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Mayoral camps settle up on finance charges

By Matthew Artz
Saturday October 19, 2002

Less than three weeks until the mayoral election, candidate Tom Bates and incumbent Mayor Shirley Dean are defending themselves against charges of campaign finance impropriety. 

For Bates, Thursday night’s Fair Campaign Practices Commission meeting brought good news. He was cleared of a charge that he accepted campaign contributions above the legal limit. 

Dean, though, was forced to acknowledge that she mishandled campaign contributions, though she was absolved of any intentional wrongdoing. Dean conceded she breached a minor technicality of the city’s finance law because she was given bad counsel from the city attorney’s office. 

“I just followed the advice of city staff,” Dean said in an earlier interview. She said the charges against her, filed by Bates’ campaign treasurer, were politically motivated. 

The charges against Bates came from Berkeley resident Marie Bowman. She accused the mayoral candidate of illegally accepting four campaign contributions of $500. Berkeley law forbids donors from giving more than $250 per election cycle. 

Bowman filed the charge after seeing Bates’ Oct. 7 campaign finance disclosure forms, which showed the $500 contributions in a column marked “Per Election To Date.” But Bates’ campaign treasurer Mal Burnstein said the figures were the result of a computer glitch and should have read $250.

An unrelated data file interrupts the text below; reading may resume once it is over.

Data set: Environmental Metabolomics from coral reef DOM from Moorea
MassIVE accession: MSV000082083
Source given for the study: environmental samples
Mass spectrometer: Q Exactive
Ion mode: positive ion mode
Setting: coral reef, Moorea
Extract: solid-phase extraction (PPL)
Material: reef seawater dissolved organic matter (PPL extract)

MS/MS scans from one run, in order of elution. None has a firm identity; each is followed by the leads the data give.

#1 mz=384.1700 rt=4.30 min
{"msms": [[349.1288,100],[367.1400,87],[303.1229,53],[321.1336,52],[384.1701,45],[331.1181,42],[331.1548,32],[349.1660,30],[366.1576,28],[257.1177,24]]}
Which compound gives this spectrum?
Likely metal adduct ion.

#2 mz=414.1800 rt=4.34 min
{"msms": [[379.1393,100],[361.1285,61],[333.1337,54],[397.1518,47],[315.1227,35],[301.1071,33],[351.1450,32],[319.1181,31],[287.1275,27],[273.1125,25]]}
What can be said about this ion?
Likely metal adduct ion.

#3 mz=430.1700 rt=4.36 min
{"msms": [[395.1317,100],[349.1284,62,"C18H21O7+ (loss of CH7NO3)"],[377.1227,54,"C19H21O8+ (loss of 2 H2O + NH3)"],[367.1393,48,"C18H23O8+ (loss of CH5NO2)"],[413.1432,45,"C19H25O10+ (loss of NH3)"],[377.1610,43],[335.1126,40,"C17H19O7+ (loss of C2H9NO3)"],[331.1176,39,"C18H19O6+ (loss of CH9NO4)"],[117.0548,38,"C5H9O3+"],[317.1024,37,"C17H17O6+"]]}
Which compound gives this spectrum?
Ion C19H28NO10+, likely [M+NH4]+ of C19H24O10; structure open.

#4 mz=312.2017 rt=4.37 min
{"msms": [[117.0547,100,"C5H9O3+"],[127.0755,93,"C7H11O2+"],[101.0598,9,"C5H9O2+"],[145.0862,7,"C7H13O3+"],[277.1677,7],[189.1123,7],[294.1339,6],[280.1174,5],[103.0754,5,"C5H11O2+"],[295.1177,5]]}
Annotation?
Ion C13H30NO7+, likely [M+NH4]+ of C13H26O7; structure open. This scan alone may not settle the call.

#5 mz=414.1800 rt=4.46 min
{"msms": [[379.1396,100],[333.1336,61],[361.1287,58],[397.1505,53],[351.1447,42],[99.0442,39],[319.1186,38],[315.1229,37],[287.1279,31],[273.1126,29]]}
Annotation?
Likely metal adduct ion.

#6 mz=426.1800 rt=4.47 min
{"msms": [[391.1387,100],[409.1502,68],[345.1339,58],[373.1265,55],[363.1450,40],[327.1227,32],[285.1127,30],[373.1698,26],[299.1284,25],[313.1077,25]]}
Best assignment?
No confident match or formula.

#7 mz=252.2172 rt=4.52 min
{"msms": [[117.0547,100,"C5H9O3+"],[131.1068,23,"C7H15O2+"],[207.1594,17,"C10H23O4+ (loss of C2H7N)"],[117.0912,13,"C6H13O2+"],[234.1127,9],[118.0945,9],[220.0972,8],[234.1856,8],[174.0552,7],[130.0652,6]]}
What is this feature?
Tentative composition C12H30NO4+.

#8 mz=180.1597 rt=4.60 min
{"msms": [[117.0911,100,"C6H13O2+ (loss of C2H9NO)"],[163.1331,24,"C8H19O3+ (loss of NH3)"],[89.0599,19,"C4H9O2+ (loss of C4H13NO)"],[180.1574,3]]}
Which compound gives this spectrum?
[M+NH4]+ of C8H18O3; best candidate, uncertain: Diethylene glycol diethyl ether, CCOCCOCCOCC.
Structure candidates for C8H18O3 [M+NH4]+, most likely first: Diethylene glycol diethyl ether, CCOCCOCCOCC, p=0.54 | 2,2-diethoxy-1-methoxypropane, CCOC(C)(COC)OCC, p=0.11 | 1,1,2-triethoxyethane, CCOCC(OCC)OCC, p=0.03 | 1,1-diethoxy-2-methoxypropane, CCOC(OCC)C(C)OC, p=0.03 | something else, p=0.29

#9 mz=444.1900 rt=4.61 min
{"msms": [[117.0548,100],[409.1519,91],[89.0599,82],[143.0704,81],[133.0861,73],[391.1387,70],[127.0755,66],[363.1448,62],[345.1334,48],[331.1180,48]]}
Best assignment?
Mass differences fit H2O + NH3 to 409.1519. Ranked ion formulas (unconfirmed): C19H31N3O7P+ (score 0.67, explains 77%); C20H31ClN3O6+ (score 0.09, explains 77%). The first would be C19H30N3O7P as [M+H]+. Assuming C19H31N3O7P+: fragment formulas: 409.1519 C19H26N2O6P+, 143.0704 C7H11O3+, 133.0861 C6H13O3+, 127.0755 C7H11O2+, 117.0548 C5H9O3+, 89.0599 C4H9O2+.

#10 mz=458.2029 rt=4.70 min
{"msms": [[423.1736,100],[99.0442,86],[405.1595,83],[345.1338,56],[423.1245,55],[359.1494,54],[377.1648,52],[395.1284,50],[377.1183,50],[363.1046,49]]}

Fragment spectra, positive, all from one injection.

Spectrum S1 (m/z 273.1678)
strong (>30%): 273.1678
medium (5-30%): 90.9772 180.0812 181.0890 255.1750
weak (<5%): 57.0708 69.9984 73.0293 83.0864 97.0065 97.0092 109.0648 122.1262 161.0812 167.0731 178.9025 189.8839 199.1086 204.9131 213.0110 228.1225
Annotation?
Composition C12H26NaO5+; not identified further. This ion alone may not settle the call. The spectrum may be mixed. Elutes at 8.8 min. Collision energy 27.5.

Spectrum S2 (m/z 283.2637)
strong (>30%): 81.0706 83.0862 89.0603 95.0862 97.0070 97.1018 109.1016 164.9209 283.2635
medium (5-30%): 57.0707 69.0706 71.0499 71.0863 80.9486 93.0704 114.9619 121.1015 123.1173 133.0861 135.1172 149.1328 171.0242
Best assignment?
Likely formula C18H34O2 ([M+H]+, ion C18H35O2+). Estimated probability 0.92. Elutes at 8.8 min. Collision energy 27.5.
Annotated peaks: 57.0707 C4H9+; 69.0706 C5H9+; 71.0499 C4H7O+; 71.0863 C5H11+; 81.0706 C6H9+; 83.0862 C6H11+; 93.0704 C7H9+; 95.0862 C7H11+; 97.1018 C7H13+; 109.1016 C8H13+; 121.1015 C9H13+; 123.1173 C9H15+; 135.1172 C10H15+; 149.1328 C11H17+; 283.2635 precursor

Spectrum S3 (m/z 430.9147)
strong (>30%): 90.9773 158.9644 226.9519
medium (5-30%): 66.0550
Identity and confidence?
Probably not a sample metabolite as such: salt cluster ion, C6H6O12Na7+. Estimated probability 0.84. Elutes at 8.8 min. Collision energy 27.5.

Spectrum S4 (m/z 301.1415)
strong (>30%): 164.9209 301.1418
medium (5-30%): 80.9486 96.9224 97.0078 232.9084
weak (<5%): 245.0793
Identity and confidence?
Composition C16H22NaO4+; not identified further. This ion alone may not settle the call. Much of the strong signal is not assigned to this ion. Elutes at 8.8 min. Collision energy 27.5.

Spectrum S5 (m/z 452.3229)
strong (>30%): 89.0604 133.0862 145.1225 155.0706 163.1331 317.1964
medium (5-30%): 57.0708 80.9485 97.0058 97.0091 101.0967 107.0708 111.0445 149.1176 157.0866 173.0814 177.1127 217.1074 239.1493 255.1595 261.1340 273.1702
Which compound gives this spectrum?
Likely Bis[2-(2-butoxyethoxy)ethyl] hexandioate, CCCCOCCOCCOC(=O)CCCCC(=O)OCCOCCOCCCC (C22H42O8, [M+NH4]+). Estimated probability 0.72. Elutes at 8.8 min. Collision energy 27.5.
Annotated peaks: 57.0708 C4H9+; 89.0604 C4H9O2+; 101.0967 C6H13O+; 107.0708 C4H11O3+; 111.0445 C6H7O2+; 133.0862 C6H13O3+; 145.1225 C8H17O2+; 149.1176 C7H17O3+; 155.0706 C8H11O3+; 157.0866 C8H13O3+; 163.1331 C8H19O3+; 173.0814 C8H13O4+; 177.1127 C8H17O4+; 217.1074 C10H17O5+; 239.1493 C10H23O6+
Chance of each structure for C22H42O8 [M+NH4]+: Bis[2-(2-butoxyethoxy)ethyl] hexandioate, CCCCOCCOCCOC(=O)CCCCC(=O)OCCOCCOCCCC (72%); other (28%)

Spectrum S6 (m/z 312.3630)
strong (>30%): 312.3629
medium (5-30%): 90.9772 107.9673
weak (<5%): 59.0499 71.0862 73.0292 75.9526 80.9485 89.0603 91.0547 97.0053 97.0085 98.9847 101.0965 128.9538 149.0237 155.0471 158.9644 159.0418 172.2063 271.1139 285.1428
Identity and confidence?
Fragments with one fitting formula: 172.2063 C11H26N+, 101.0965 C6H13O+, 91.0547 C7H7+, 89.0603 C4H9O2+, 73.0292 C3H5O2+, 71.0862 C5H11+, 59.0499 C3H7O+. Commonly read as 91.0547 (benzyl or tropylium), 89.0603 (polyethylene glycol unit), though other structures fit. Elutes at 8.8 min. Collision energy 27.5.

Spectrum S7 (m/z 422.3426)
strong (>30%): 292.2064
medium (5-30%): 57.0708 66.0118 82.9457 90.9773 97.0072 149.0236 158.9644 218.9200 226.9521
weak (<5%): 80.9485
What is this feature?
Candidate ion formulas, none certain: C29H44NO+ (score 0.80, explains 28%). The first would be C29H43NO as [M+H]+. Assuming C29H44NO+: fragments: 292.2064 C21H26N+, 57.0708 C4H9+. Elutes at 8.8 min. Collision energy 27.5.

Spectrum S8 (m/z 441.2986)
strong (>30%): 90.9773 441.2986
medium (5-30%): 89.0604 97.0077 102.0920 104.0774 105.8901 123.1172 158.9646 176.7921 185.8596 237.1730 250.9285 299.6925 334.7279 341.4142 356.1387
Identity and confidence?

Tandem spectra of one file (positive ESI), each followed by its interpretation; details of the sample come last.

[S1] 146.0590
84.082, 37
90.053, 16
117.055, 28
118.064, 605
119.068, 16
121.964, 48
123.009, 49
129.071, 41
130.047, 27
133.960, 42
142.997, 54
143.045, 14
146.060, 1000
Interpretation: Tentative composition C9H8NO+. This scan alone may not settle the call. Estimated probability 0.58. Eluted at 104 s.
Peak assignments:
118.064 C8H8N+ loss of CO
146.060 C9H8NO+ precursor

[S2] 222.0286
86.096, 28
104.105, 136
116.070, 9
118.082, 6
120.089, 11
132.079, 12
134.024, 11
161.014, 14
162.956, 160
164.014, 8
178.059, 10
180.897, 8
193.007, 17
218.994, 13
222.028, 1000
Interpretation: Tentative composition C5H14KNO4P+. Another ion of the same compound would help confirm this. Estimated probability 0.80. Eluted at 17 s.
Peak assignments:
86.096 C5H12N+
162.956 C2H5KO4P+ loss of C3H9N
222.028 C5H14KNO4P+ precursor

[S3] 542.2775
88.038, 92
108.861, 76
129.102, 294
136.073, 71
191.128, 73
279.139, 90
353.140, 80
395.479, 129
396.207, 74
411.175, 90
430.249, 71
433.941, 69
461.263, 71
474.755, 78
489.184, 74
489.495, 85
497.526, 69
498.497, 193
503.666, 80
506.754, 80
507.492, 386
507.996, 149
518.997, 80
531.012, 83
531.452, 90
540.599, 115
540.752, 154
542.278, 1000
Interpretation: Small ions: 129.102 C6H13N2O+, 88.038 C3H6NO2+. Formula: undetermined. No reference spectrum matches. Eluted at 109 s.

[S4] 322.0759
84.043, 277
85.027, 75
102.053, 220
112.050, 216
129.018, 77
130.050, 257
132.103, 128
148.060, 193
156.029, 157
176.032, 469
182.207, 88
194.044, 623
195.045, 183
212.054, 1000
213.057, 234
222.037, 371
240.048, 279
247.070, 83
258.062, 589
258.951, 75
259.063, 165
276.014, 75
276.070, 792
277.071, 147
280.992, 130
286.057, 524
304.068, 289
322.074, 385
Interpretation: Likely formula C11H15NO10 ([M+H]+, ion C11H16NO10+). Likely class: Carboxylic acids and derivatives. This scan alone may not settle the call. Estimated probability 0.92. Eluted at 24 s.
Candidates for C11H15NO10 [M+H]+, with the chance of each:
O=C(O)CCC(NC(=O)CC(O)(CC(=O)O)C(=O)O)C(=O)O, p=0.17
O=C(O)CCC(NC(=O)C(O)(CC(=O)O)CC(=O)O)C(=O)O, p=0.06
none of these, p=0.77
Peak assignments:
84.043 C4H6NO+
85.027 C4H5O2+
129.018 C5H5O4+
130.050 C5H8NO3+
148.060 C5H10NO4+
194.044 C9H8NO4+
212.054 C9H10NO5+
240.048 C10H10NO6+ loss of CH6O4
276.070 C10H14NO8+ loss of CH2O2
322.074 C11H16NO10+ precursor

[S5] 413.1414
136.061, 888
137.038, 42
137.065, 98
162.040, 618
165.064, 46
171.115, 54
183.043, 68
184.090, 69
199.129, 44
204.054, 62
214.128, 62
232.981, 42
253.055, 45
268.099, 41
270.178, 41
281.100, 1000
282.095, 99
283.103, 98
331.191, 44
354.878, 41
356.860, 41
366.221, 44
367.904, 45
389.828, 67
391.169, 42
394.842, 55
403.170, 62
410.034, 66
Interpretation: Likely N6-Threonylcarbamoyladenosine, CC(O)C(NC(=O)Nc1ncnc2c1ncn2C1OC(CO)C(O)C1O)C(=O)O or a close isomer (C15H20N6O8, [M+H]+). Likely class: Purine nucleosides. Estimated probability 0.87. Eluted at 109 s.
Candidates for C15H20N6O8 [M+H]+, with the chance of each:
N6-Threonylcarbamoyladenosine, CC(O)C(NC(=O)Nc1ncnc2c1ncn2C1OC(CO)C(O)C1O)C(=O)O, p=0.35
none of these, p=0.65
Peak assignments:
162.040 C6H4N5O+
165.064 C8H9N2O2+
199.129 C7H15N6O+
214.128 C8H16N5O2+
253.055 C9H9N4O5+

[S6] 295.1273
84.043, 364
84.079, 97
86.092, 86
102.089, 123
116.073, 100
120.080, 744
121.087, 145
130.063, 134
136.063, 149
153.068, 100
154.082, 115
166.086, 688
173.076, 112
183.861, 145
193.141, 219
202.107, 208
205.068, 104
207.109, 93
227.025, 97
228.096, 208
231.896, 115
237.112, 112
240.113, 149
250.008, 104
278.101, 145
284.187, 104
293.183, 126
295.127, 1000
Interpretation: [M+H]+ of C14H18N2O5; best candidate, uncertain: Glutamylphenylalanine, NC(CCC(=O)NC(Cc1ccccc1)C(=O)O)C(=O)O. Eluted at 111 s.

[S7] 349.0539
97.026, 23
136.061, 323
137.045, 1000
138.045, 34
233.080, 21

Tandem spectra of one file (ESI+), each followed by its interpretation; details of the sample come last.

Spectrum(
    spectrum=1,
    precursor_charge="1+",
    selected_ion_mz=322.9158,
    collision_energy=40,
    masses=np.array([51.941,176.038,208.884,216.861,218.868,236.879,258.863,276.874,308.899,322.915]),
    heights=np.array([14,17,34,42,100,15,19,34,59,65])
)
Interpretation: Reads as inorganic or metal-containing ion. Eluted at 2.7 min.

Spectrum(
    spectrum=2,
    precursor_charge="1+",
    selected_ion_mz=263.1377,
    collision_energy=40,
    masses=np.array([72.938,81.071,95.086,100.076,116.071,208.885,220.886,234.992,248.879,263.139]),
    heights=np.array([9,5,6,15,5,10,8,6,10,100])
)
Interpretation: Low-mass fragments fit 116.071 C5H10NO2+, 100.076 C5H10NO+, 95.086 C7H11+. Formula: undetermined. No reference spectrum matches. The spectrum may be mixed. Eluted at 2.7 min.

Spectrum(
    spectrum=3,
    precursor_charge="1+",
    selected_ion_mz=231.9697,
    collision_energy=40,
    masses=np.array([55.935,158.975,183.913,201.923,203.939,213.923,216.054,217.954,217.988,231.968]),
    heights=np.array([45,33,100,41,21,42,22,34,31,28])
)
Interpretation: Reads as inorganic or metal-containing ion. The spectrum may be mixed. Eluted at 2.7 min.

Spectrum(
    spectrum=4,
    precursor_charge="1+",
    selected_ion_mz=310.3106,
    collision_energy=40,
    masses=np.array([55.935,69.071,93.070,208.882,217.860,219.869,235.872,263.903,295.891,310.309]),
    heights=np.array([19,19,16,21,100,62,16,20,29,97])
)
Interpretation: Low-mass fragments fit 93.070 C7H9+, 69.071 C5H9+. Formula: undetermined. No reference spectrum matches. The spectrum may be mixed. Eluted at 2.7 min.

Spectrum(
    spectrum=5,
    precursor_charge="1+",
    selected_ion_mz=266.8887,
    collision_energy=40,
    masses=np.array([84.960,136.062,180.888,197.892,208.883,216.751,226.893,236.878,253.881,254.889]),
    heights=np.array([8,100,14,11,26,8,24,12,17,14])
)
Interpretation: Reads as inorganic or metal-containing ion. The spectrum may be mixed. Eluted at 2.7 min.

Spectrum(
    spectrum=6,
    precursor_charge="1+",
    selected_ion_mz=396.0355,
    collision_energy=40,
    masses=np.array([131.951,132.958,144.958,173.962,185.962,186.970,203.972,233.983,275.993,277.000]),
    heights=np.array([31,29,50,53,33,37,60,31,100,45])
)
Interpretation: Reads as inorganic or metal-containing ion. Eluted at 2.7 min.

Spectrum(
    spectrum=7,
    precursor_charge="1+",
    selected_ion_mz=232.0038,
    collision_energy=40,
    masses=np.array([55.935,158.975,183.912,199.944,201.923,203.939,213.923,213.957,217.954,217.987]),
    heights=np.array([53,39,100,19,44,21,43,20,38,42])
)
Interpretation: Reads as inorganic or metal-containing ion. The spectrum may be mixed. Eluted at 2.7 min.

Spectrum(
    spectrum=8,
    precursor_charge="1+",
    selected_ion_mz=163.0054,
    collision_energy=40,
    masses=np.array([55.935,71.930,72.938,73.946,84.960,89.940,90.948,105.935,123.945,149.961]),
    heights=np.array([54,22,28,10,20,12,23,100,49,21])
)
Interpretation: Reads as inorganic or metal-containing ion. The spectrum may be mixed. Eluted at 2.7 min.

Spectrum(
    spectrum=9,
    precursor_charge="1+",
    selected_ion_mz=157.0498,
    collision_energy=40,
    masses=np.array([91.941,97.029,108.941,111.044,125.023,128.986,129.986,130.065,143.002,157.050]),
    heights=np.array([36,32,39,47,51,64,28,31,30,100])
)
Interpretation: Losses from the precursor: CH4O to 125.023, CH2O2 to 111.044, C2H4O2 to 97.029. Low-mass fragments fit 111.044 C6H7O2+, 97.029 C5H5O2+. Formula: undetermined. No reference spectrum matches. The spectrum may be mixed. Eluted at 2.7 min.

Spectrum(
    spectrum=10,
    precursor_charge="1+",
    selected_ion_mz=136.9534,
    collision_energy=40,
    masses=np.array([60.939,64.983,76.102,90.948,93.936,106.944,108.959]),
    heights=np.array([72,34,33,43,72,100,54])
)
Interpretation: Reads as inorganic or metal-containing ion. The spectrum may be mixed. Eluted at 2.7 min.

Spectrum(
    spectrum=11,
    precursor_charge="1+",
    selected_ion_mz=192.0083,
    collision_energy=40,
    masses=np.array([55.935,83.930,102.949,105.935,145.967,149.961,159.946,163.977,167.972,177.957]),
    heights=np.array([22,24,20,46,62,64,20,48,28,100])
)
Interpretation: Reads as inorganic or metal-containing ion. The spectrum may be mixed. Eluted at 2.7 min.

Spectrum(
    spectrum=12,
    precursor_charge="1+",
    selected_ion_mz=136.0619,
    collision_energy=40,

An inquiry by the city attorney’s office supported Burnstein’s contention, and the commission dropped the charges. 

Last month Burnstein claimed that Dean wrongly classified nearly $3000 in 2002 campaign funds as office expenses. In a separate, but related charge, Berkeley resident Carrie Olson charged Dean of accepting donations greater than the $250 limit during her 1998 campaign for mayor. 

An inquiry by the city attorney’s office found that both claims were attributable to accounting errors made by a Dean campaign official in 1999. 

That year, Dean initiated a fund raising effort to pay back about $24,000 in debt from her 1998 campaign. In the process, her then-treasurer Tom Luten allowed donors who had already given the allowable $250 to also give toward her debt drive. While Luten counted the money toward the 1998 campaign, it should have been counted toward the 2000 campaign since the donors had already made their maximum 1998 contributions. 

Also, because Dean believed she had a $7,700 surplus from the 1998 campaign after her debt drive, she received permission from the city attorney to allocate nearly $3000 of that as office holder expenses. The rest of it was transferred to the 2002 campaign. 

As part of the agreement brokered by the city’s campaign commission, Dean must now re-file her campaign records, identifying the entire $7,700 surplus raised in 1999 as 2002 campaign funds. 

The commission will meet again on Oct. 30 to hear a complaint filed by Berkeley resident Sam Herbert against Bates. Herbert alleges that the Bates campaign accepted illegal donations from political action commissions because the commissions accepted corporate donations, a violation of Berkeley finance law. 

Burnstein insists that Herbert has misinterpreted Berkeley law, and that the contributions are legal. 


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